If you’re a kid of the 90’s, the show ATBP will most likely be top of mind when Trish Roque’s name pops up. Known as Patricia Ann (her full name) back then, she got her start in showbusiness after finishing second runner up in Eat Bulaga’s Little Miss Philippines contest. She went on to become one of the most popular child stars of her time, acting in films alongside big names like Maricel Soriano and Christopher de Leon. Although the two-time FAMAS Best Child Actress nominee eventually decided to lay low from showbiz to focus on her studies, she finally stepped back into the limelight a few years ago for her longtime dream: courtside reporting.
“I’ve always wanted to be a courtside reporter since I started watching the UAAP in high school,” Trish shares. She tried out for the UP courtside reporting stint in 2008; after surviving a panel interview and a second screening where she was asked to do an extemporaneous report, she got the job. “A few days later, I was called back for a supposed third audition, but it turned out that they asked us to come to tell us that we made it.”
Since Trish was already friends with most of the members of the UP Fighting Maroons Men’s Basketball Team, it was easy for her to interview them and get the inside scoop. “They loved making fun of me especially since I’m not that tall. Coach Aboy Castro was also new then so everyone was trying to adjust and blend in—it was a fun group,” she recalls.
Her UAAP courtside reporting career debuted on a high note, as the Maroons ended their winless streak with a victory over the NU Bulldogs. “It’s exciting to be in the middle of all the action—I loved everything about being a courtside reporter!” says Trish. And even if she was not spared from harsh comments regarding her style of reporting, she considers herself lucky because she didn’t have haters or bashers.
For Trish, her most unforgettable courtside reporting moment is Season 71’s cheerdance competition. “We were required to wear our school pep squad’s uniform. It was fun to dress like a cheerleader and introduce the UP Pep, but it was so much more enjoyable when it was announced that they won,” she adds.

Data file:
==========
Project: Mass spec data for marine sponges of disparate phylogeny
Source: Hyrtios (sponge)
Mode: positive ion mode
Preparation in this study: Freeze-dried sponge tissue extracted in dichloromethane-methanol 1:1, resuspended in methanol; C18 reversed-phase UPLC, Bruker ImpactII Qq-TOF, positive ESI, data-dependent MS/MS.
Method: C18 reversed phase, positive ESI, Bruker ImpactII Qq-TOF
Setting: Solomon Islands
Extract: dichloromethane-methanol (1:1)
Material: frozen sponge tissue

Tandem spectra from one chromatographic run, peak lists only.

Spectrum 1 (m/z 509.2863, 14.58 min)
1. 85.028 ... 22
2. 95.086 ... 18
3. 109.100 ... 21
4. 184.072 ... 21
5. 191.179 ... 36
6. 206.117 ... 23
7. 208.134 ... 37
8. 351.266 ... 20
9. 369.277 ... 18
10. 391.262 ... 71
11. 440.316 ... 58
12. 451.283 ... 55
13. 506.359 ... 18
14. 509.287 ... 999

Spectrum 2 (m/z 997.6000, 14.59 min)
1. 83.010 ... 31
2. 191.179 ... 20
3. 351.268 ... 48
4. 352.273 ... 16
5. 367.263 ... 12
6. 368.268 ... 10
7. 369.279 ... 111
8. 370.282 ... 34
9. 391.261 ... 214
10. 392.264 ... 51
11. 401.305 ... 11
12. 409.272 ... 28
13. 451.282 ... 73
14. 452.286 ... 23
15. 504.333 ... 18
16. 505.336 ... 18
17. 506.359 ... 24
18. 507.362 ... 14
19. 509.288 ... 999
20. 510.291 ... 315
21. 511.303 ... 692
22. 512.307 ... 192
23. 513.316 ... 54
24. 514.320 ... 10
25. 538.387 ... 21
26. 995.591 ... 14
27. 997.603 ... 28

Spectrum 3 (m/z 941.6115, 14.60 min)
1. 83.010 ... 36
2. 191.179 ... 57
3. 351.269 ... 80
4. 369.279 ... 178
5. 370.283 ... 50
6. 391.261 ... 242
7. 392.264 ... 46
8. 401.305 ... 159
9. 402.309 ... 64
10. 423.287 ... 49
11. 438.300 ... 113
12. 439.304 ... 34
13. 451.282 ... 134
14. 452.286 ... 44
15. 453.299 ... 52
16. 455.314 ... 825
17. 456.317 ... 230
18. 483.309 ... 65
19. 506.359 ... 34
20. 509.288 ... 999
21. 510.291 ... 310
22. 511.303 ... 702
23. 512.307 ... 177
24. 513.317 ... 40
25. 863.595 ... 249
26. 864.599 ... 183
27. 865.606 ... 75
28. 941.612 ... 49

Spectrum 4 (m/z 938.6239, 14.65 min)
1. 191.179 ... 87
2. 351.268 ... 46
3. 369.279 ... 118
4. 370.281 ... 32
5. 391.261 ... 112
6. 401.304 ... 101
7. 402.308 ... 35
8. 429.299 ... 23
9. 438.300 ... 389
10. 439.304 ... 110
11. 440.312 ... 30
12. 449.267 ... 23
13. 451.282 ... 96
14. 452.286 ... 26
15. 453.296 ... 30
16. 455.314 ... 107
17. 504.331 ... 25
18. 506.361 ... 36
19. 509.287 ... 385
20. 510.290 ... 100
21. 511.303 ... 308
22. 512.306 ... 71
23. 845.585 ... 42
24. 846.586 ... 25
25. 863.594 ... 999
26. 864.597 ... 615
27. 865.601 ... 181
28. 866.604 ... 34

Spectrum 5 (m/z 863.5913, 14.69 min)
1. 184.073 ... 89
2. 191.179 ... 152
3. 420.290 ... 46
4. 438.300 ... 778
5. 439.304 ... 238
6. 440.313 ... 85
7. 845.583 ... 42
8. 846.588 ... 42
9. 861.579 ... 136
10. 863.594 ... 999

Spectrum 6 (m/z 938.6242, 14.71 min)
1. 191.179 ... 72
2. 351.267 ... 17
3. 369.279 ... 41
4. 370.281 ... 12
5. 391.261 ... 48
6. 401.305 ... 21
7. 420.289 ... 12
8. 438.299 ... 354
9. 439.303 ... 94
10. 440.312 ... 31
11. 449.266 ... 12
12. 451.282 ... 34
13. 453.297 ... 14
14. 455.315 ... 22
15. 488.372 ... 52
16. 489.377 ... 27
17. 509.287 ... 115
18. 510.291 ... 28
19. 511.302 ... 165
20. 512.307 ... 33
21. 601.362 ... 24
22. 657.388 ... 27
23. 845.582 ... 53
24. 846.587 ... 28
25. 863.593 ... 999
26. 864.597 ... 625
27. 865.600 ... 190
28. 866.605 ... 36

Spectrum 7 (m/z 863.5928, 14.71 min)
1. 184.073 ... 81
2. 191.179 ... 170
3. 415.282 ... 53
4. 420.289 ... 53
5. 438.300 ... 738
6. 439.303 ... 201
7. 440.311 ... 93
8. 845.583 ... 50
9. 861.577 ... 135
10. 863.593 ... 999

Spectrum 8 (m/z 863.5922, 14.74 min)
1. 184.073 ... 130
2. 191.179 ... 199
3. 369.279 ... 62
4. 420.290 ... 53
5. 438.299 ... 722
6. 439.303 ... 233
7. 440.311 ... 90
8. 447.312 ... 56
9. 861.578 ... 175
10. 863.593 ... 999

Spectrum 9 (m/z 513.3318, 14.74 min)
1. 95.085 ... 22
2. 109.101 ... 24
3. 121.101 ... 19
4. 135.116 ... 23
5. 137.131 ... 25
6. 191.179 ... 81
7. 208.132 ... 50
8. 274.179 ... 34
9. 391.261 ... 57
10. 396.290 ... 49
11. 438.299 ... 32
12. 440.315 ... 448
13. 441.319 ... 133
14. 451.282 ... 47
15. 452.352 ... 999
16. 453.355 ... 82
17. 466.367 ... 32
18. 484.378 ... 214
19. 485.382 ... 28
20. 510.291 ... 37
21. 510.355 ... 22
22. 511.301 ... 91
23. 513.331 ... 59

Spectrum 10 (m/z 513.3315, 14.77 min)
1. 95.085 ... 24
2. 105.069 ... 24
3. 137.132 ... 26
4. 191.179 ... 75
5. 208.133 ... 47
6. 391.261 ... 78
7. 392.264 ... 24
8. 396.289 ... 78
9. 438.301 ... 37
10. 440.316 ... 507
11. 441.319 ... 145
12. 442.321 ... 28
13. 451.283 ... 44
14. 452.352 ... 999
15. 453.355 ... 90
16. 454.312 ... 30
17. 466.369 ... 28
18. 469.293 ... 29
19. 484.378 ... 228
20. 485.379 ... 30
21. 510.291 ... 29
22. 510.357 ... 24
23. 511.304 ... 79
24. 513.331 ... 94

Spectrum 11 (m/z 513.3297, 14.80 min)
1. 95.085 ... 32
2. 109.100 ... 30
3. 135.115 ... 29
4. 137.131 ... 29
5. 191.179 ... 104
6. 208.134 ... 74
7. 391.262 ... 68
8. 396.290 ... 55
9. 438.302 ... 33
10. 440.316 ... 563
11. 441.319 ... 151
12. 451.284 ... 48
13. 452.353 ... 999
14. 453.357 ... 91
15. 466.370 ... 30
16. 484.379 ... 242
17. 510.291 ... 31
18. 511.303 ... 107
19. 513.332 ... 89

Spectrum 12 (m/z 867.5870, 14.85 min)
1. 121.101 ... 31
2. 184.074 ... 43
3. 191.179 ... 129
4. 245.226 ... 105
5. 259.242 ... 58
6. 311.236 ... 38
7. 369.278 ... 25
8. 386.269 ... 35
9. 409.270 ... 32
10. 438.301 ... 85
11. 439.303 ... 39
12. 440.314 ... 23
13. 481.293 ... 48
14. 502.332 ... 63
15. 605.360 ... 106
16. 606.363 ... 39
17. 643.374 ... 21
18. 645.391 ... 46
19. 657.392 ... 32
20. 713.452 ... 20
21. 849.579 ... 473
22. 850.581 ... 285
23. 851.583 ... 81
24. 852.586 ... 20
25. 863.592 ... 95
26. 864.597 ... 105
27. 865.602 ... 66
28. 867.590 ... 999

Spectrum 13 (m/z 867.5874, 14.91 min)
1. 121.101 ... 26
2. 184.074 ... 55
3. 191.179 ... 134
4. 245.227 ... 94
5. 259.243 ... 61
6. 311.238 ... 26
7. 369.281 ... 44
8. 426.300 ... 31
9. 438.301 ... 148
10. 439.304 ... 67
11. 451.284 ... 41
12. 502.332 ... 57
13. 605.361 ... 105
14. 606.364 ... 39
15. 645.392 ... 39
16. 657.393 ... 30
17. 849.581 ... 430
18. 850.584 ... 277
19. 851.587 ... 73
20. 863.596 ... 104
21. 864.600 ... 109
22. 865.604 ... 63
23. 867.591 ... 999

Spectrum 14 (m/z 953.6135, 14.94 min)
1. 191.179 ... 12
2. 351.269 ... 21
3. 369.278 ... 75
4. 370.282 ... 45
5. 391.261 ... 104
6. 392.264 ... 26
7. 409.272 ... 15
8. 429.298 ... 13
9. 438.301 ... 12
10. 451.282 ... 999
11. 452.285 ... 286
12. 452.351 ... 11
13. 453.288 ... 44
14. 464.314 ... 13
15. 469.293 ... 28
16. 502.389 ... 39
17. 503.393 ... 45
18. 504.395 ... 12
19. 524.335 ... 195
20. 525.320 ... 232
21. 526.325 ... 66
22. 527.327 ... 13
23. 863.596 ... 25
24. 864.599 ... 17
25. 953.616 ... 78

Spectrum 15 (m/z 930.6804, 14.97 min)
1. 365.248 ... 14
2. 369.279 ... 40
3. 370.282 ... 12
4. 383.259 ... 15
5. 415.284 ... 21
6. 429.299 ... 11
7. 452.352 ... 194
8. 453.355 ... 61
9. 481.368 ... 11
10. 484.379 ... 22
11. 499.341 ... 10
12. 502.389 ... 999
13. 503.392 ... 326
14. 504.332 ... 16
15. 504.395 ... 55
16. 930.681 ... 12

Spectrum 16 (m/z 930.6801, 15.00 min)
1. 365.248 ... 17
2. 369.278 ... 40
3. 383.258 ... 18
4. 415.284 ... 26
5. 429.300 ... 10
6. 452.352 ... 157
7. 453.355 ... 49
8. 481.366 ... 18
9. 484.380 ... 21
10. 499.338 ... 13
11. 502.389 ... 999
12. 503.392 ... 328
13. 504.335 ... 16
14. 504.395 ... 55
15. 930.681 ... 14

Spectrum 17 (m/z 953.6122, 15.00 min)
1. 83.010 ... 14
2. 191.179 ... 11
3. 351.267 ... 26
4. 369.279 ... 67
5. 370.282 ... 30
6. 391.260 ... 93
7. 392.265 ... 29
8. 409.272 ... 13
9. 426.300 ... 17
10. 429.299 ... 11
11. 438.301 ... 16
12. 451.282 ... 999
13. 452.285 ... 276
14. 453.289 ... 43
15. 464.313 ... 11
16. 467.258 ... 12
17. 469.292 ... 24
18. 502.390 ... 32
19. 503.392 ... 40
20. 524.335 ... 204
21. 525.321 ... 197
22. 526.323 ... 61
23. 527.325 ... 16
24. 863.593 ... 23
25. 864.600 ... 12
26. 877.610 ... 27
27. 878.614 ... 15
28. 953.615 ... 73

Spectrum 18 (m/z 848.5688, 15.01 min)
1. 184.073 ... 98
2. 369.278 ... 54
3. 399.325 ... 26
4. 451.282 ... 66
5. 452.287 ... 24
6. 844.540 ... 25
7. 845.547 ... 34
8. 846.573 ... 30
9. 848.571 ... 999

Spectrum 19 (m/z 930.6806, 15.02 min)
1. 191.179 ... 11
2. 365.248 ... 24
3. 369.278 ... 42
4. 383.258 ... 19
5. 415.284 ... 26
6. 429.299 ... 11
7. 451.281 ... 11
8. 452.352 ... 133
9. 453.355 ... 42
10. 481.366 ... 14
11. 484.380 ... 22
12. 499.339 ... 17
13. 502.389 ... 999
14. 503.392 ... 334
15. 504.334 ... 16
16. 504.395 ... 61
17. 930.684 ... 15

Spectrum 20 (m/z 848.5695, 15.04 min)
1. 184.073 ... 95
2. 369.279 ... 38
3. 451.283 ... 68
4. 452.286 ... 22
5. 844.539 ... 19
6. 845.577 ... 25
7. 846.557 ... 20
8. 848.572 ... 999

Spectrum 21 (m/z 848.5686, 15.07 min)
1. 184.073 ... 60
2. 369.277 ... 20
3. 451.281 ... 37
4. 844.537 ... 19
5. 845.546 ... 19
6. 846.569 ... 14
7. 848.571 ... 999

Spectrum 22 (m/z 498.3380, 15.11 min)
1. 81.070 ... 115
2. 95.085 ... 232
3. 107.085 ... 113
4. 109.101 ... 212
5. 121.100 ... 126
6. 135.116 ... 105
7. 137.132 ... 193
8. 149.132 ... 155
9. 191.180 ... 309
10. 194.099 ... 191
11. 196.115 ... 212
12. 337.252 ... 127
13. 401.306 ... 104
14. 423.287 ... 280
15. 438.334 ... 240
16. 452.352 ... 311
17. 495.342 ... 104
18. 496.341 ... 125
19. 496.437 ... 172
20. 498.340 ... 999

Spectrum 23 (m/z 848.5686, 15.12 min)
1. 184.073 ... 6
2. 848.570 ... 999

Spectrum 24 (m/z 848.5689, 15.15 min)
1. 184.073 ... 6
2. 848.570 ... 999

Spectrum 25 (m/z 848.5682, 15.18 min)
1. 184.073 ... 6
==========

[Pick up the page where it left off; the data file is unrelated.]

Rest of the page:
Albeit Trish only had a year to report for UP, she says the experience was definitely one for the books. Besides making her college life more fun, courtside reporting has also helped her become more confident—a trait that is very useful to her present career. “Courtside reporting helped me develop quick thinking and it’s very helpful to me now when I deliver reports and have to write them in just a matter of minutes,” Trish says.
Currently a news reporter for TV5, the journalism graduate is assigned to cover the Quezon City beat, particularly the Ombudsman and the Sandiganbayan, among others. “I just want to establish myself as a credible journalist. We have a young but competitive organization, and I want to concentrate on delivering my stories well,” muses Trish, who has plans of making a documentary and also hopes to be a news anchor.
But while she already makes a name for herself in the field of broadcast journalism, she still carries with her the wonderful lessons and memories from her courtside reporting days. “I miss bonding with the team, attending their practices, listening in during timeouts, and just being there—whether they win or lose,” Trish adds.
(Running throughout the UAAP Season, ‘Tales from the courtside’ catches up with former courtside reporters who have charmed sports fans and televiewers alike during their term as representatives of the association’s member universities. Previously featured were Tracy Abad and Sharon Yu)